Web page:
Monday, 26 April 2010

Gun Control: Canadian politicians are forgetting rural women

Outcry and national poll suggests Canadians, and women in particular, support gun registry

(a press release from the Coalition for Gun Control)



TORONTO, April 26, 2010 -

Citing letters from rural women’s groups across the country and just released polling results, the Coalition for Gun Control is calling on federal politicians to remember that the vocal opponents to gun control do not speak for Canadians, for rural women nor even for all gun owners.

“We hear repeatedly that gun control is an urban issue that “punishes” rural gun owners,” said Wendy Cukier, Coalition for Gun Control president. “The terrible irony is that where there are more guns, there are also higher rates of gun death and injury. Most police officers killed with guns are murdered with rifles and shotguns but suicides with firearms and domestic violence in rural communities seldom make the front page. Rural women’s groups, psychiatrists and health care professionals along with police have all documented these problems and why the registry is important to help keep guns from people who are a danger to themselves or others. Rifles and shotguns are the guns most often used in violence against women because those are the firearms most readily available.”



Citing a just released Leger and Leger poll, Cukier added: “Twice as many Canadians (59 per cent) say the registration of rifles and shotguns should be maintained compared to those who say it should be scrapped (27 per cent). In every province but Manitoba and Saskatchewan more people support the registry than oppose it. The poll also shows that women support the gun registry (66 per cent) compared to men (51 per cent). More people living with gun owners (47 per cent) support the registry than oppose it (36 per cent) and a substantial proportion of gun owners (36 per cent) actually support the registry (versus 59 per cent opposed). The opponents may be louder and better financed, but among households with guns in Canada, votes are almost evenly split. Many politicians from rural areas seem to forget that women vote too.”



Poll Highlights

1. Overall, supporters of the registry outnumber opponents by 2:1
- 59 per cent said registration is useful and should be maintained compared to 27 per cent who thought it was useless and should be scrapped and 14 per cent who said undecided or preferred not to say.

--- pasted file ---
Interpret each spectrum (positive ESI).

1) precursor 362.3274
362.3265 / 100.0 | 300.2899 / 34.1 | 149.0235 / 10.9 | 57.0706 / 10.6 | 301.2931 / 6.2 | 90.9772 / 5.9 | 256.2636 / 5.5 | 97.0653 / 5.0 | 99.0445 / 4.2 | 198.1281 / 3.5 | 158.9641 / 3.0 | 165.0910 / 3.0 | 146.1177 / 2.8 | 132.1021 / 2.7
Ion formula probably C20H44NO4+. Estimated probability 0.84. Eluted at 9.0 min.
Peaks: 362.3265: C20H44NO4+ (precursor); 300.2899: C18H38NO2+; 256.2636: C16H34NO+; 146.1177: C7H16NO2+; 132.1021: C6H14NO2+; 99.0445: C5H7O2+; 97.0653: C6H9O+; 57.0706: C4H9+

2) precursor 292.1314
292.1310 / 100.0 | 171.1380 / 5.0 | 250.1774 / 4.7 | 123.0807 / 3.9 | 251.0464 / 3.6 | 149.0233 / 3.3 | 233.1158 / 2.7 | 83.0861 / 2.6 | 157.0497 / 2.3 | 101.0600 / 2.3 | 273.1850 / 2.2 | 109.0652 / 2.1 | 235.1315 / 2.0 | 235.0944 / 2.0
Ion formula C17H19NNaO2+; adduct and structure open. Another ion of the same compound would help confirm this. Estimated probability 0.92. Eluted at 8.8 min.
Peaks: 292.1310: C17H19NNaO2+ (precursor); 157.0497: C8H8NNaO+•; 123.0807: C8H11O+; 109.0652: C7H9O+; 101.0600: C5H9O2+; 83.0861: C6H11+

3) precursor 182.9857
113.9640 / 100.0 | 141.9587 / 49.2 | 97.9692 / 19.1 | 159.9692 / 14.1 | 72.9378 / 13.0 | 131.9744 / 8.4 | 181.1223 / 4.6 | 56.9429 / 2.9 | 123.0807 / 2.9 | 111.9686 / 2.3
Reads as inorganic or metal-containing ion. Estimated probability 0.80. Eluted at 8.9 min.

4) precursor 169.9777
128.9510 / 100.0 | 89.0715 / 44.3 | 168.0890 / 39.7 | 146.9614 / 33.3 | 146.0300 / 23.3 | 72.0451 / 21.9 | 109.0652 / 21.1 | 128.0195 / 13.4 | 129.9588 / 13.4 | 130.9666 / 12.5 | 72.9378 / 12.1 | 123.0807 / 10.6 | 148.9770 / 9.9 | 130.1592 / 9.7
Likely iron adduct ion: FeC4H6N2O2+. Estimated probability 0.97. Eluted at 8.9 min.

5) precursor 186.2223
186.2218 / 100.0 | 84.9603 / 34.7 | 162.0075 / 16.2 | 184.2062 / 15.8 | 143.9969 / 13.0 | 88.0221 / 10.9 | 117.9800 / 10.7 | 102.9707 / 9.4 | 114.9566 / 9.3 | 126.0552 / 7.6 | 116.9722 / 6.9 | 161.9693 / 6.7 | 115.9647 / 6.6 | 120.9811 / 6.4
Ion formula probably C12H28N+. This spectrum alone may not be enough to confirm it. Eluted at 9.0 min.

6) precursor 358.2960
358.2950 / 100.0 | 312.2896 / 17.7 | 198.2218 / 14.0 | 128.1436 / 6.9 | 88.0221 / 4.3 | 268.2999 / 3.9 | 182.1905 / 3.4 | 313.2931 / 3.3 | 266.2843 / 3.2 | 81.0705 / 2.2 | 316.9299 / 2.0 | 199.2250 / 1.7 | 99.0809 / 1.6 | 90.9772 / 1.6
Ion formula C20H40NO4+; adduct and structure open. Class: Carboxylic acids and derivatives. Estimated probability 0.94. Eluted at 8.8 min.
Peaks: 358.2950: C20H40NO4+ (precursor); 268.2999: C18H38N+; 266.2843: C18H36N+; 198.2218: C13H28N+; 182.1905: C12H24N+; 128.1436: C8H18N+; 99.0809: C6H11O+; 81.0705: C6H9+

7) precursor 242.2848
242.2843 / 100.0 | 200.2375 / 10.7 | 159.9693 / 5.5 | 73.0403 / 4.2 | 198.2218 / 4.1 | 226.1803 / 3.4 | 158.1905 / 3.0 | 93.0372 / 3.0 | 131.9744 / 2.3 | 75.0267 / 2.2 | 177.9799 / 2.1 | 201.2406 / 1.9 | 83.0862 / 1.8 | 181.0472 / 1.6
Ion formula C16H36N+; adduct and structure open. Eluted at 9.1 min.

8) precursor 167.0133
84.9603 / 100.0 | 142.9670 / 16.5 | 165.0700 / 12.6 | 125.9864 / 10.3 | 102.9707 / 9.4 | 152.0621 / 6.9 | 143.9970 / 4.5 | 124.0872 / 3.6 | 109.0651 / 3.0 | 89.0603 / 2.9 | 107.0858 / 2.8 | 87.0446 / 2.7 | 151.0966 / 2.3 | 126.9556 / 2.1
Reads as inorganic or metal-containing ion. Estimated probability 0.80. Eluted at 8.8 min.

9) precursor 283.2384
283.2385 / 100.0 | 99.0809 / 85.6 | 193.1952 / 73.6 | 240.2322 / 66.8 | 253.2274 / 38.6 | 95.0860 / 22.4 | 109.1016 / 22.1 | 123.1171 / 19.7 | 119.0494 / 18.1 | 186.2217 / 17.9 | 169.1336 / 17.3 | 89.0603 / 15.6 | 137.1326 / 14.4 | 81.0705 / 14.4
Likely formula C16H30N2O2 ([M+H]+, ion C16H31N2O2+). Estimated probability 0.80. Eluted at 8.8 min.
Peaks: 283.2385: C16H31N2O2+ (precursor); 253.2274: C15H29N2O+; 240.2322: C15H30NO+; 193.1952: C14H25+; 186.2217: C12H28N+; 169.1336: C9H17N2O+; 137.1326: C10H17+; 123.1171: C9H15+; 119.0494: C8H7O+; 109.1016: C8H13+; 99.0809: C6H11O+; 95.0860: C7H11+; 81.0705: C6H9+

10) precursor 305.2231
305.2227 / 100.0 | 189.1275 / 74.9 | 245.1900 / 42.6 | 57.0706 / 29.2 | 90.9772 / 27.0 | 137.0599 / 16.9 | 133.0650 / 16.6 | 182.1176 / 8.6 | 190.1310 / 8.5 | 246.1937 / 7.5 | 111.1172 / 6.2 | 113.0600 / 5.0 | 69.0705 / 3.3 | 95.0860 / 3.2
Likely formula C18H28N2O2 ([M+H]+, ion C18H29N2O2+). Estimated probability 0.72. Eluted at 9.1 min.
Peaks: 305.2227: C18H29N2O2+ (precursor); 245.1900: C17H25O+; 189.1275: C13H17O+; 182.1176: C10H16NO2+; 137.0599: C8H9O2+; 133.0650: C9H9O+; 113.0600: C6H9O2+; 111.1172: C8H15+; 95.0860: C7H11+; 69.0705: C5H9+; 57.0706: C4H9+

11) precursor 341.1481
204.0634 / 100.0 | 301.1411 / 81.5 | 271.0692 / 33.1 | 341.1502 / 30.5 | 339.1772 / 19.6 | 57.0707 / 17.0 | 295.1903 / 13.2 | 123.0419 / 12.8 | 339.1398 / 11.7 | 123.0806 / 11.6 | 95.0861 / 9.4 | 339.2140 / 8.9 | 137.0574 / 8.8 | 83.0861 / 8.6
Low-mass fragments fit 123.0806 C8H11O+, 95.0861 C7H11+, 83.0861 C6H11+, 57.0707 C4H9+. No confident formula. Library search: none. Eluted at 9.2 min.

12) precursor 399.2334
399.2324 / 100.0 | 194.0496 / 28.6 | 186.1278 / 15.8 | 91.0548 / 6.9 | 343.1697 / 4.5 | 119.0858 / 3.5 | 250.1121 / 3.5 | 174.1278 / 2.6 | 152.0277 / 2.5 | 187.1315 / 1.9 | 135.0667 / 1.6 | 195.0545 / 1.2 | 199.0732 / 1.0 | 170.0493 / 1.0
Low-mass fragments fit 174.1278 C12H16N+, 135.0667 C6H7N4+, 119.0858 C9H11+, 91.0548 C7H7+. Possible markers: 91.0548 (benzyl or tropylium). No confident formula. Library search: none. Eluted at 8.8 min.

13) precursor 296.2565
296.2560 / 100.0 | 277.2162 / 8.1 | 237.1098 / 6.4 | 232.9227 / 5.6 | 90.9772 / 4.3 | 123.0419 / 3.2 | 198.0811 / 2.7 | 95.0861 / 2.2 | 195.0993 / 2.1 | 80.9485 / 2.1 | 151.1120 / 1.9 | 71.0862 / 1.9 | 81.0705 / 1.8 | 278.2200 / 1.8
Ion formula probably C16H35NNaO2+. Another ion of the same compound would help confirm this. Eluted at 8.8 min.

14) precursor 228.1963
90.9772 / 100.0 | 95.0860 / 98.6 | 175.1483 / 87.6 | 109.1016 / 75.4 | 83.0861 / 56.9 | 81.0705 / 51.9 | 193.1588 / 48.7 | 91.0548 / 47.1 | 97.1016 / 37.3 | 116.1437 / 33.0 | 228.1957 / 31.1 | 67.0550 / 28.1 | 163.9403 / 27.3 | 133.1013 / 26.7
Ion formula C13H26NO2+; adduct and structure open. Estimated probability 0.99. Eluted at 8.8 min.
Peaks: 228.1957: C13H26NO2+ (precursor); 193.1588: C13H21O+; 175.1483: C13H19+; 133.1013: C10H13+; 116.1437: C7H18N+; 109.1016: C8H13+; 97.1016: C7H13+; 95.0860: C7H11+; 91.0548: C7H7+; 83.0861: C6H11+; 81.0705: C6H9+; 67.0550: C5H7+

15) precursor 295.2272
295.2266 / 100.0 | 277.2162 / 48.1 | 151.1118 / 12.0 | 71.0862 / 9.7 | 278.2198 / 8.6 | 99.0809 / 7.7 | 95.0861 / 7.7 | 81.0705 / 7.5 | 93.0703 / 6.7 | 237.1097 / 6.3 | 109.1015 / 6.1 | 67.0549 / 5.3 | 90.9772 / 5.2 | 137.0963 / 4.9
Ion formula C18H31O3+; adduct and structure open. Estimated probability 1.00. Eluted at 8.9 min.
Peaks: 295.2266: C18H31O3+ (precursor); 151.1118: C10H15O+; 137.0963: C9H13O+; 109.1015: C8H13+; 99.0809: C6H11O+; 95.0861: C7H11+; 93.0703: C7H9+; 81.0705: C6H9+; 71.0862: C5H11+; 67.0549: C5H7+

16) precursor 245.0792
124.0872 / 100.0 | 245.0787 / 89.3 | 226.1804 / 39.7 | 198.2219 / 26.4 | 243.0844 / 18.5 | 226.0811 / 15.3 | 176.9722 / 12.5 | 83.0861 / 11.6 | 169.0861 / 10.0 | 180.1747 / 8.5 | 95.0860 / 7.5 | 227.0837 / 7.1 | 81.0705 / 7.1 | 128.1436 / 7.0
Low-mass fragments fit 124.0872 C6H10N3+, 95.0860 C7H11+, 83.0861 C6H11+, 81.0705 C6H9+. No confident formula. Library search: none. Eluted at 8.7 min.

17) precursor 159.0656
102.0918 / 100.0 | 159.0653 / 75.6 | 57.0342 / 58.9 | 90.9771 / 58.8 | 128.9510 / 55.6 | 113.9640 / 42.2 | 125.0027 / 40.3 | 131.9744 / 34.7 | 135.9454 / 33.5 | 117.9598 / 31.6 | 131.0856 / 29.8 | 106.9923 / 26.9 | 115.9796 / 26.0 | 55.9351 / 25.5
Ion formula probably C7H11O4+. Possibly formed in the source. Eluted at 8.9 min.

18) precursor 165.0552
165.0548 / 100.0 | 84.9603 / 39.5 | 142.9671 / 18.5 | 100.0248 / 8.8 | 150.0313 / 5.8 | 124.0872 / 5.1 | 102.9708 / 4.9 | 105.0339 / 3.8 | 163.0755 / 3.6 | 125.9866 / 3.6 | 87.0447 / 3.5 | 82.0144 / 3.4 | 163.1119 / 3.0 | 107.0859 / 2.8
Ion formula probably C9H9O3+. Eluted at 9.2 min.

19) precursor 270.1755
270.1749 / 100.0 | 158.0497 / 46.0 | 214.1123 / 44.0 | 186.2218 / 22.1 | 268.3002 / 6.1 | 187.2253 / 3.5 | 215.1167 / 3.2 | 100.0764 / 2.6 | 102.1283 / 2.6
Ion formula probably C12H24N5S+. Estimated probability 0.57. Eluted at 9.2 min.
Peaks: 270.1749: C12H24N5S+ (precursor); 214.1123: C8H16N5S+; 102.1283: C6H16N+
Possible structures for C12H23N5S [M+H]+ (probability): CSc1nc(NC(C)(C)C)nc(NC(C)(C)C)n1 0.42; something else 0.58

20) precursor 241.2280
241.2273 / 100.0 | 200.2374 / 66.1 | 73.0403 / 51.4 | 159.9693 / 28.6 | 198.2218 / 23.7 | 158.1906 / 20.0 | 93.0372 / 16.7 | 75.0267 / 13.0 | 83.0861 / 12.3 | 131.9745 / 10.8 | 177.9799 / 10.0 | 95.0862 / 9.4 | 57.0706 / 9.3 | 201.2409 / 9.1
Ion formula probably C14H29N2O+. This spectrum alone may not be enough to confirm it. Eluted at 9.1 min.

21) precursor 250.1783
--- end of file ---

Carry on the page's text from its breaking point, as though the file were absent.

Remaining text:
2. In every province across Canada, except Manitoba/Saskatchewan more people support the registry than oppose it.

Quebec 74 per cent to 12 per cent, Ontario 58 per cent versus 27 per cent, MB/SK 39 per cent versus 45 per cent, ALB 48 per cent versus 37 per cent, BC 57 per cent versus 31per cent



3. Women are more likely to support the registry (66 per cent) than men (51 per cent)



4. Parents also support the registration of firearms with 61 per cent for and 26 per cent against.



The omnibus poll conducted by Leger and Leger for the Coalition for Gun Control had 1506 respondents (margin of error ± 2,53%, 19 times out of 20) n December 21 to 23, 2009 and asked:



Recently, new legislation was introduced to eliminate the need to register rifles and shotguns. While licenses to own are renewed periodically, registration is a one time only procedure that occurs when a gun is purchased. A lot of money was spent setting up the system, but the current cost of registering rifles and shotguns is three million dollars a year. Some people say that registration ensures gun owners are accountable for their firearms and that the registry is an important tool used daily by police to prevent and investigate crime. Others say that registering guns unduly burdens gun owners, is of no use and should be eliminated. Which represents your position?



Response:

The concept of registering guns is useful and should be maintained; or

The concept of registering guns is useless and should be eliminated



Among the groups which have formally opposed the Government proposal to end the registration of rifles and shotguns are: the Coalition of Provincial and Territorial Advisory Councils on the Status of Women; Provincial Association of Transition Houses and Services of Saskatchewan; Alberta Council of Women’s Shelters; The Grande Cache Transition House Society; Manitoba Association of Women's Shelters (Nova House Inc.); Ontario Coalition of Rape Crisis Centres; The Federation des femmes du Quebec; Association feminine d’√©ducation et d’action sociale, Women’s Sexual Assault Centre of Renfrew Council; Manitoba Action Committee on the Status of Women; Kenora Sexual Assault Centre; as well as National Associations such as Canadian Federation of University Women; National Council of Women of Canada; YWCA Canada; The Canadian Federation of Business and Professional Women’s Clubs; and National Association of Women and the Law.



-30-



For more information, please visit www.guncontrol.ca